New paper: Sentence completion norms for 3085 English sentences

As speech researchers we are often interested in how the context in which a word appears influences its processing. For example, in a noisy environment, the word "cat" might be confused with other, similar sounding words ("cap", "can", "hat", etc.). However, in that same noisy environment, if it were in a sentence such as "The girl did not like dogs but she loved her pet cat", it would be much easier to recognize: The preceding sentence context limits the number of sensible ways to finish the sentence.

One way to measure how predictable a word is at the end of a sentence is to ask people to guess what it is. So, for example, people might see the sentence "The girl did not like dogs but she loved her pet _______" and be asked to write down the first word that comes to mind in finishing the sentence. The proportion of people giving a particular word is then taken to indicate the probability of that word. If 99 out of 100 people (99%) think the sentence ends with "cat", we might assume a 0.99 probability for "cat" being the final word.

Unfortunately, using this approach means that as researchers we are generally limited by the lists of available sentences with this sort of data. A few years ago we discovered we needed a greater variety of sentences for an experiment, and thus was born our new set of norms. Over the course of a summer, undergraduate students in the lab created 3085 sentences. We broke these up into lists of 50 sentences and recruited participants online to fill in sentence-final words. We got at least 100 responses for each sentence: a total of 309 participants (many of whom did more than one list), and over 325,000 total responses.

We then wrote some Python code to tally the responses, including manually checking all of the responses to correct typos, etc. Our hope is that with this large number of sentences and target words, researchers will be able to select stimuli that meet their needs for a variety of experiments.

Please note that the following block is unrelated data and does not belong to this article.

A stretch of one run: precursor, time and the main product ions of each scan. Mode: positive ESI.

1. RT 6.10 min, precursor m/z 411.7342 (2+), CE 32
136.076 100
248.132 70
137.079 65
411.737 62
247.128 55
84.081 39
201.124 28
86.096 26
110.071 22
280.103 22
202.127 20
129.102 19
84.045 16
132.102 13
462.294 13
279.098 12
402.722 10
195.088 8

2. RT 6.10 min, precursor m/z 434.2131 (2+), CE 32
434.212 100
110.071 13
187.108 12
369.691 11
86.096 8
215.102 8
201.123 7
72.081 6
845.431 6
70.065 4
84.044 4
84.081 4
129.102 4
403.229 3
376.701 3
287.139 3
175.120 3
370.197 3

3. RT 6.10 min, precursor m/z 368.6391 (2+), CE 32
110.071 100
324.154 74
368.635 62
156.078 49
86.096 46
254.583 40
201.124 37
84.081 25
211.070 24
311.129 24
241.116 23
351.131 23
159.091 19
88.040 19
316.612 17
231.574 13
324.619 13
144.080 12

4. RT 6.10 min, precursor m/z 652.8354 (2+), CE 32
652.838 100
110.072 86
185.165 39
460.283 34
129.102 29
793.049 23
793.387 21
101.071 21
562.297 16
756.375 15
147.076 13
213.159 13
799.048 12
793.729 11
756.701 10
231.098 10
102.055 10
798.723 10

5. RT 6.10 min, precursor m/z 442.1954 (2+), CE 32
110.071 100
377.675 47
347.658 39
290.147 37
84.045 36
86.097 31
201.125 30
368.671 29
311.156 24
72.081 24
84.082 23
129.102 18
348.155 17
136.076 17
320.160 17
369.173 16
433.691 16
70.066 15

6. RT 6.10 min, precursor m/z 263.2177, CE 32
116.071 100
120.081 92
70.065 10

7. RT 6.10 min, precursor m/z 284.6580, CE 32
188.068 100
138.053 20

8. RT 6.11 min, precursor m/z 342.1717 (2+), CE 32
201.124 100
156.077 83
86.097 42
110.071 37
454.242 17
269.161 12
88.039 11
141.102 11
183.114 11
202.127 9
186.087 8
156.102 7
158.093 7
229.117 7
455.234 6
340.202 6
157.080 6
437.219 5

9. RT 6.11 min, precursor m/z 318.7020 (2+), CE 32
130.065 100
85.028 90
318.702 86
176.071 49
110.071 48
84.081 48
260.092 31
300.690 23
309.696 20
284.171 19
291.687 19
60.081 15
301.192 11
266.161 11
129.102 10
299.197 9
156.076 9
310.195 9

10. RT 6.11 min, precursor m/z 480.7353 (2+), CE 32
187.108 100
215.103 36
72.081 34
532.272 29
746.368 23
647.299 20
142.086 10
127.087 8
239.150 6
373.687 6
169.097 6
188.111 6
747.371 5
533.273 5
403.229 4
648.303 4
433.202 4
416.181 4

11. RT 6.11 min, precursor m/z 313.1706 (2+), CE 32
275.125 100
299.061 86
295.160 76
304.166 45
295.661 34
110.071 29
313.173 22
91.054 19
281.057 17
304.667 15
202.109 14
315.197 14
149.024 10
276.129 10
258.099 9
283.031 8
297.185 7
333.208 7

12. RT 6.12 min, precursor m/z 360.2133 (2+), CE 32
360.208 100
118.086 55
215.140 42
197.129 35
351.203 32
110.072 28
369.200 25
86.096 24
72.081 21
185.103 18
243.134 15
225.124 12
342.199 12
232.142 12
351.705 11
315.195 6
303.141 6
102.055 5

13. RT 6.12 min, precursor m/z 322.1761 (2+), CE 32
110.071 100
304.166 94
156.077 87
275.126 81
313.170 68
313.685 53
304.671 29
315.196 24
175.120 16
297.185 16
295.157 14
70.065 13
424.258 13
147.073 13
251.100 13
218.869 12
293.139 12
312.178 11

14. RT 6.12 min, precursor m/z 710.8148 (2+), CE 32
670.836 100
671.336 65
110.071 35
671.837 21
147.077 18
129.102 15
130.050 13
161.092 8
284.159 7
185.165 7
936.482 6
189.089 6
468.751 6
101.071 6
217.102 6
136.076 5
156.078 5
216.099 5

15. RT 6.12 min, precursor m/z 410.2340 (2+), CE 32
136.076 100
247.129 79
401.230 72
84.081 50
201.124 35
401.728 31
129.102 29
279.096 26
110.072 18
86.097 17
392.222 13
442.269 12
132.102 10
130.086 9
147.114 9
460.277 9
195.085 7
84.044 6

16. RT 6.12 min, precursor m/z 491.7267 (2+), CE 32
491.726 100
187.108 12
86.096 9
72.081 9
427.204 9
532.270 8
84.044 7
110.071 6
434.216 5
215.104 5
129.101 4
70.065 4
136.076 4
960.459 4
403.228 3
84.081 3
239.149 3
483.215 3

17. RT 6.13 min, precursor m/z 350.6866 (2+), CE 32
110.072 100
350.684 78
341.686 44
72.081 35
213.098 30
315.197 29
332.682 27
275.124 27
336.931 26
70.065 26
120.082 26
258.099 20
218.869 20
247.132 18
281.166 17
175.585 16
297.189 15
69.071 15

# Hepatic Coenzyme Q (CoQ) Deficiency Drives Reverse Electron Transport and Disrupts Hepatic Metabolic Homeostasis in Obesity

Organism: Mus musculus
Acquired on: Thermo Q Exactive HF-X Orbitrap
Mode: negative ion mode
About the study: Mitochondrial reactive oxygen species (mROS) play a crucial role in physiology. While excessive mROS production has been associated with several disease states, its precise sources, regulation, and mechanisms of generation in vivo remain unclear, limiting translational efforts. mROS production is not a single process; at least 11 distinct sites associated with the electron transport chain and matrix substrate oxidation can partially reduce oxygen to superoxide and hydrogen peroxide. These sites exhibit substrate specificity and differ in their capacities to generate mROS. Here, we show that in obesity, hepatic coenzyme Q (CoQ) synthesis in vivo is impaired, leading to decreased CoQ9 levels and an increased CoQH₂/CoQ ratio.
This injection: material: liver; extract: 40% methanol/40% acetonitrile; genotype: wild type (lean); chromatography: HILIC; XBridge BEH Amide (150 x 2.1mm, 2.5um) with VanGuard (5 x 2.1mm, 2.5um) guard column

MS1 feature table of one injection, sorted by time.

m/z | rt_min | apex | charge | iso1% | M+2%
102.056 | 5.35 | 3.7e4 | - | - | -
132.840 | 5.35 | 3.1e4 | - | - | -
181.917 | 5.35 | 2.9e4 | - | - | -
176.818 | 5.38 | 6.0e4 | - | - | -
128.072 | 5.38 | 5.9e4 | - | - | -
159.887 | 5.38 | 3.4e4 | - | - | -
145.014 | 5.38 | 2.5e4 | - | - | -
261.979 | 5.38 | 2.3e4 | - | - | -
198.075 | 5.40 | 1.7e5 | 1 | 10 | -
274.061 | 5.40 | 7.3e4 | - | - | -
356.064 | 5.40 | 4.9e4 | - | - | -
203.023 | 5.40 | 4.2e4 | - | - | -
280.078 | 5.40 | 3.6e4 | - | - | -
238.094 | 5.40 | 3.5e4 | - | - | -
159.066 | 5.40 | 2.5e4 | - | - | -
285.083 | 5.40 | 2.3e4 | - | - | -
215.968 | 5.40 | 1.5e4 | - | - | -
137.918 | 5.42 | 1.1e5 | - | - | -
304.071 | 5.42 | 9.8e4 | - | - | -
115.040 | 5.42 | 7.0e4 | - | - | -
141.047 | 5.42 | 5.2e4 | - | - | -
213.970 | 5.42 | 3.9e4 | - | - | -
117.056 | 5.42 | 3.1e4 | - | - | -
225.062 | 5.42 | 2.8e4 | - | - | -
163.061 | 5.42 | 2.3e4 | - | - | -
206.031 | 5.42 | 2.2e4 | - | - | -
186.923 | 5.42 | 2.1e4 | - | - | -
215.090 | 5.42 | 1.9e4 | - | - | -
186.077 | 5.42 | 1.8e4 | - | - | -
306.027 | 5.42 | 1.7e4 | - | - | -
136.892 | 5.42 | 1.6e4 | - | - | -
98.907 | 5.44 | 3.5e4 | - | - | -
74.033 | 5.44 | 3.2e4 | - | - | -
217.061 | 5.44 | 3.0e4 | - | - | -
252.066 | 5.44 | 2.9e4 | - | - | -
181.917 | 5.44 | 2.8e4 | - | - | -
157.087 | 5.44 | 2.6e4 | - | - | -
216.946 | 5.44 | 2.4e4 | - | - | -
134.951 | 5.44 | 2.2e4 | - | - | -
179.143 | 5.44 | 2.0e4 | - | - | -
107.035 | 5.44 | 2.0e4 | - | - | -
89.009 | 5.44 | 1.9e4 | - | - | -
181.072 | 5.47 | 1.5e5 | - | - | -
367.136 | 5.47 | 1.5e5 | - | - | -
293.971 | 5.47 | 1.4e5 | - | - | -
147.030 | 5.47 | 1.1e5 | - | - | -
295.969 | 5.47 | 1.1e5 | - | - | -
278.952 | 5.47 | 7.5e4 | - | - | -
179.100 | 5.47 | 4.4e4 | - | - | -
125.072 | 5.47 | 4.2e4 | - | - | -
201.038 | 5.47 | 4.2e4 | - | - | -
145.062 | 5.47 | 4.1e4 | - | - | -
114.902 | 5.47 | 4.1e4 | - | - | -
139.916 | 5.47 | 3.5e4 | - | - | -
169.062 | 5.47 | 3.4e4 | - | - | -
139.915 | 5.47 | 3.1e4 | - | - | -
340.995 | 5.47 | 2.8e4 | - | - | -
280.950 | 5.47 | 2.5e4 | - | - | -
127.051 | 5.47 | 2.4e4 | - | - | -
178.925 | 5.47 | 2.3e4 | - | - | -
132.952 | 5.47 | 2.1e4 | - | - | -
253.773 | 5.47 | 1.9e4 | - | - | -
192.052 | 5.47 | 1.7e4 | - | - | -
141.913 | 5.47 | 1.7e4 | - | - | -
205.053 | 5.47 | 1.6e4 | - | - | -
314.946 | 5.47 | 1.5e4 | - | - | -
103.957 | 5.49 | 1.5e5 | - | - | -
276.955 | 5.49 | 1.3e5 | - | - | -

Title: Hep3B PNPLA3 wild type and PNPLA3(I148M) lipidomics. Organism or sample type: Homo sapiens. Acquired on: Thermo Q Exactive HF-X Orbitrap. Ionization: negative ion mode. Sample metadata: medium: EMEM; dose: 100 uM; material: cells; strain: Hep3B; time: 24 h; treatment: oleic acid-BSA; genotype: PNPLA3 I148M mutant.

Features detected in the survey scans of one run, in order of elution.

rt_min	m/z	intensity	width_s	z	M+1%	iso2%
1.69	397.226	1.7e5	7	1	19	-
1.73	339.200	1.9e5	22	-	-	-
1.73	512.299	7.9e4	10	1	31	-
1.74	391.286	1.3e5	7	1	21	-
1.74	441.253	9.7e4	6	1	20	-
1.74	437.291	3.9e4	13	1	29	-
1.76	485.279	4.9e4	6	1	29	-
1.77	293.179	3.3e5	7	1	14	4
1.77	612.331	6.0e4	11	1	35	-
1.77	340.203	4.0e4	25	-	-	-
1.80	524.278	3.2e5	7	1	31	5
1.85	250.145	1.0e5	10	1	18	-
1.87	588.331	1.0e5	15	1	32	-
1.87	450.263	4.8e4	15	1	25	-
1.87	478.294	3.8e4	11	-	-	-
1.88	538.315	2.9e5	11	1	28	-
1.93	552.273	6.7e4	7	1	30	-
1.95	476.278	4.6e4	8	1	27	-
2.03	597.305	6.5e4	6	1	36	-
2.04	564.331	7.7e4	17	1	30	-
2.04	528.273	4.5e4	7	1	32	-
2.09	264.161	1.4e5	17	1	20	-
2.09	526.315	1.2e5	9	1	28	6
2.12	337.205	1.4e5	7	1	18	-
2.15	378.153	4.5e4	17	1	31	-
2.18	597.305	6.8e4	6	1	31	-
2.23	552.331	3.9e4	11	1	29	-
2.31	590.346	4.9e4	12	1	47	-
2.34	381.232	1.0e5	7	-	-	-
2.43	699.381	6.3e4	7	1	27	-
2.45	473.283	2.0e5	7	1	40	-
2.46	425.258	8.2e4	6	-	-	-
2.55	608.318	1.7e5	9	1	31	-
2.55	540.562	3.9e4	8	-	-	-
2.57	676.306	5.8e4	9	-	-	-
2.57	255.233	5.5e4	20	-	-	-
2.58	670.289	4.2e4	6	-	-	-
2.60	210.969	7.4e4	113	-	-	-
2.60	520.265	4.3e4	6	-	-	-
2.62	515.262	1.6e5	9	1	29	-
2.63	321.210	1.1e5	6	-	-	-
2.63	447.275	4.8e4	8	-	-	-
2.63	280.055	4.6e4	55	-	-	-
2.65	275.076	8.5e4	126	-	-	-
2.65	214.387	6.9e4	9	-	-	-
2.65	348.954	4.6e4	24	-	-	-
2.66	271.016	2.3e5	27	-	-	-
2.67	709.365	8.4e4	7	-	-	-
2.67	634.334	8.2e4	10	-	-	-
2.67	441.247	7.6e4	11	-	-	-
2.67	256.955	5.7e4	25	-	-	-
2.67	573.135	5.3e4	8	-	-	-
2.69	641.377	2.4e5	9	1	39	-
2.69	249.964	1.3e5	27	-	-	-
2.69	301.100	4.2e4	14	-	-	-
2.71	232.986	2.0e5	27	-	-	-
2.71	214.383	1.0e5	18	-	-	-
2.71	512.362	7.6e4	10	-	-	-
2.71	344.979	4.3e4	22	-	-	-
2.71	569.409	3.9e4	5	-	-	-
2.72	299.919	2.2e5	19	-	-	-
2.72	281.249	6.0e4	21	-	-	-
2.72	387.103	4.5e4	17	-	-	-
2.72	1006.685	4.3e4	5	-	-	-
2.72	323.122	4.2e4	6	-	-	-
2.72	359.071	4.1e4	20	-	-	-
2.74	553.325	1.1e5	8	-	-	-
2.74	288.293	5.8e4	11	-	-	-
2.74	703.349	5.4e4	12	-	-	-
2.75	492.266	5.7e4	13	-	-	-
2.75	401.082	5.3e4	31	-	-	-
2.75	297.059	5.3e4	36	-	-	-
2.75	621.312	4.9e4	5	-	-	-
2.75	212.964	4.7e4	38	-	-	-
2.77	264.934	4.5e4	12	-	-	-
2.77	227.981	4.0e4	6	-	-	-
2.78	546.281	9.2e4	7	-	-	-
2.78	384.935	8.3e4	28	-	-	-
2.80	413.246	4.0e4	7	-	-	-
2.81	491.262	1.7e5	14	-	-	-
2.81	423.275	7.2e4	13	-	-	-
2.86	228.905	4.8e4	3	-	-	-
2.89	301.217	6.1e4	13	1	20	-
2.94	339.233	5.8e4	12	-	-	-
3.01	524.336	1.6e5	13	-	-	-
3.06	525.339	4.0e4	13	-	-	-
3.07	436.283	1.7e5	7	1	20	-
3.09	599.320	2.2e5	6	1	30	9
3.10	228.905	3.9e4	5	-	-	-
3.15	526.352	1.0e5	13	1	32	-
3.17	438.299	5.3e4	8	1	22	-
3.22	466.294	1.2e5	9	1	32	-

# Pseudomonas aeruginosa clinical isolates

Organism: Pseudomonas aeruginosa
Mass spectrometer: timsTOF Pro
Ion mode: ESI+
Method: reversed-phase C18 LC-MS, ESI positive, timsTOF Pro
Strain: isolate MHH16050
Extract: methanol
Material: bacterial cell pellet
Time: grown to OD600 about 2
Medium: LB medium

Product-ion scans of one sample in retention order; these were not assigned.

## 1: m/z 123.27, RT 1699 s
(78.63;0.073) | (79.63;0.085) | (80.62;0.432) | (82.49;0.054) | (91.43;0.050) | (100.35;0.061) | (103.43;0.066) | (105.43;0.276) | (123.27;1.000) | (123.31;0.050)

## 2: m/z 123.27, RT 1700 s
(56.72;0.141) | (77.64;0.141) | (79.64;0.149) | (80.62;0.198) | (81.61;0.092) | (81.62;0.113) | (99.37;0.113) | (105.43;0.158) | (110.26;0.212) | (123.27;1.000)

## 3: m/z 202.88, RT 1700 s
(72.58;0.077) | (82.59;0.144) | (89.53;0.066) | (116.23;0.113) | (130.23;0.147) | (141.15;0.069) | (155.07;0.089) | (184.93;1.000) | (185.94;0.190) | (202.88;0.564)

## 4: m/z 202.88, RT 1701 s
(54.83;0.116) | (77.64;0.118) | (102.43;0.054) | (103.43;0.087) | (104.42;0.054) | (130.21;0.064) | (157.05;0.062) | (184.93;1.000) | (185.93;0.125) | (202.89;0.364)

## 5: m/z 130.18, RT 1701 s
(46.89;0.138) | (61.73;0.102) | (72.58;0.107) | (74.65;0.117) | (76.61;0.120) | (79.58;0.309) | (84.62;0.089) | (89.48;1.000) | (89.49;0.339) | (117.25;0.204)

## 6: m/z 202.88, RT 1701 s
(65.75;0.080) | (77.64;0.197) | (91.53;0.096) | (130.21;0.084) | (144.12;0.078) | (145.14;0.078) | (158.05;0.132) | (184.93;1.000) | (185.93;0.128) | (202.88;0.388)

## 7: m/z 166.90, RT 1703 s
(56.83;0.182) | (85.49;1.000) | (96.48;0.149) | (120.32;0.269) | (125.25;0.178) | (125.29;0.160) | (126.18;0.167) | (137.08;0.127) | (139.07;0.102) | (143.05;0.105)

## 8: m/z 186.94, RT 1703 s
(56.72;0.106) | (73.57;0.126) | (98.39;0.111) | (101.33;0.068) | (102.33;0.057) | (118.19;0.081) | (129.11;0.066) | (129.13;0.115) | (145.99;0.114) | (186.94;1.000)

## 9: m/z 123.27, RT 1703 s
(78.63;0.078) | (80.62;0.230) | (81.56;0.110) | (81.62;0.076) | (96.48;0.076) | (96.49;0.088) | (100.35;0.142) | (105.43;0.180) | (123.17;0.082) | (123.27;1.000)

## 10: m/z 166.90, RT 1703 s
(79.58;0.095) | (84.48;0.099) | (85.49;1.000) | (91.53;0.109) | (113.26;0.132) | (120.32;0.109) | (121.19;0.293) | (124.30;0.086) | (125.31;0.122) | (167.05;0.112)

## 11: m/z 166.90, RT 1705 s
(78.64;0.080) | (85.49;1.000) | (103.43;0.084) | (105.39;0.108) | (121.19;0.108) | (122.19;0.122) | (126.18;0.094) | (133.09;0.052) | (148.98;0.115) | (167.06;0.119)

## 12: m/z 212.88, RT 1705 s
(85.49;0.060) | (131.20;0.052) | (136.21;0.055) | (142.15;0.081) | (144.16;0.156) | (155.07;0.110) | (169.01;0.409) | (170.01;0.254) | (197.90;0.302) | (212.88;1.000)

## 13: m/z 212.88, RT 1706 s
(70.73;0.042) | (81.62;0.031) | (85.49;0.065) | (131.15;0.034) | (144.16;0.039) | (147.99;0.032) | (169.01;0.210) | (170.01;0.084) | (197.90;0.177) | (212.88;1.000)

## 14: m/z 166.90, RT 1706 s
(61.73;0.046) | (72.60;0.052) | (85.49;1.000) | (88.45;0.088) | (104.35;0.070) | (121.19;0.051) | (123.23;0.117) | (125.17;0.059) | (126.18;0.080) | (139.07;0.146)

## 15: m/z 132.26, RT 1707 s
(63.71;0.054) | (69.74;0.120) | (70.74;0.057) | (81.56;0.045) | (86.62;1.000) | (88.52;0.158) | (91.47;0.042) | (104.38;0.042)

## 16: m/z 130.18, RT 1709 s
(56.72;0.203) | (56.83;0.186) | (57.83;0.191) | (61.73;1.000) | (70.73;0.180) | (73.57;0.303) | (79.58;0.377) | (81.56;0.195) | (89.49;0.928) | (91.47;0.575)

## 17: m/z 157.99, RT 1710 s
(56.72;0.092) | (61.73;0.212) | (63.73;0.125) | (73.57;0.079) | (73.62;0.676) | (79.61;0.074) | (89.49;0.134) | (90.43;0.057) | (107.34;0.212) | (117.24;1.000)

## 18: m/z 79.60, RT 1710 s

(Although the norms are available on OSF, we are working on making a more user-friendly search interface...hopefully, coming soon.)

Peelle, J. E., Miller, R., Rogers, C. S., Spehar, B., Sommers, M., & Van Engen, K. J. (2019, September 4). Completion norms for 3085 English sentence contexts.

#snlmtg17photo contest winners!

Thanks to everyone who participated in the unofficial photo contest at the Society for the Neurobiology of Language conference! There were a lot of great entries but I've managed to select some winners.

Grand prize

The top prize goes to Ethan Weed for this beautiful picture of a brain coral. This ticks all the boxes: a beautiful picture, from a memorable reception, and...BRAINS (even if they're coral)!

Runners up

Conference photo contest! #snlmtg17photo

Going to the annual meeting of the Society for the Neurobiology of Language in Baltimore? Get ready for the first ever conference photo contest! Show off your artistic skill, sense of humor, and creativity while at the conference.


  1. Enter by posting a photo on twitter with the hashtag #snlmtg17photo between 9am (Eastern Time) Tuesday, November 7th and Noon on Friday November 10th, 2017.
  2. The photo must be taken while attending the Society for the Neurobiology of Language meeting (to keep it fun) but can be from any location (including travel to or from Baltimore).
  3. You can enter as many times as you would like.
  4. There are no restrictions on filters, collages, stickers, or any other manipulation to the photo.
  5. Judging will be entirely subjective and done by me (@jpeelle) although I may ask for some unofficial input from a secret panel of helper judges. Members of my lab are ineligible for prizes (but can still post photos).


Let's be honest—the main prize is bragging rights and the admiration of your friends when I announce it on Twitter. The grand prize will also include a certificate and some small token of appreciation.


This is just for fun and completely unofficial and unendorsed by the society. Please don't do anything stupid or dangerous or inappropriate to get a cool photograph.


Graduating seniors 2017

This year we bid goodbye to a record number of graduating seniors: Nisha, Nisha, Joseph, Jonathan, Rebecca, and Tracy. And to our AuD student Jeni, who completed her capstone research project and is off to an externship next year. Thanks to all of you for your contributions to the lab over the past few years! You'll be missed!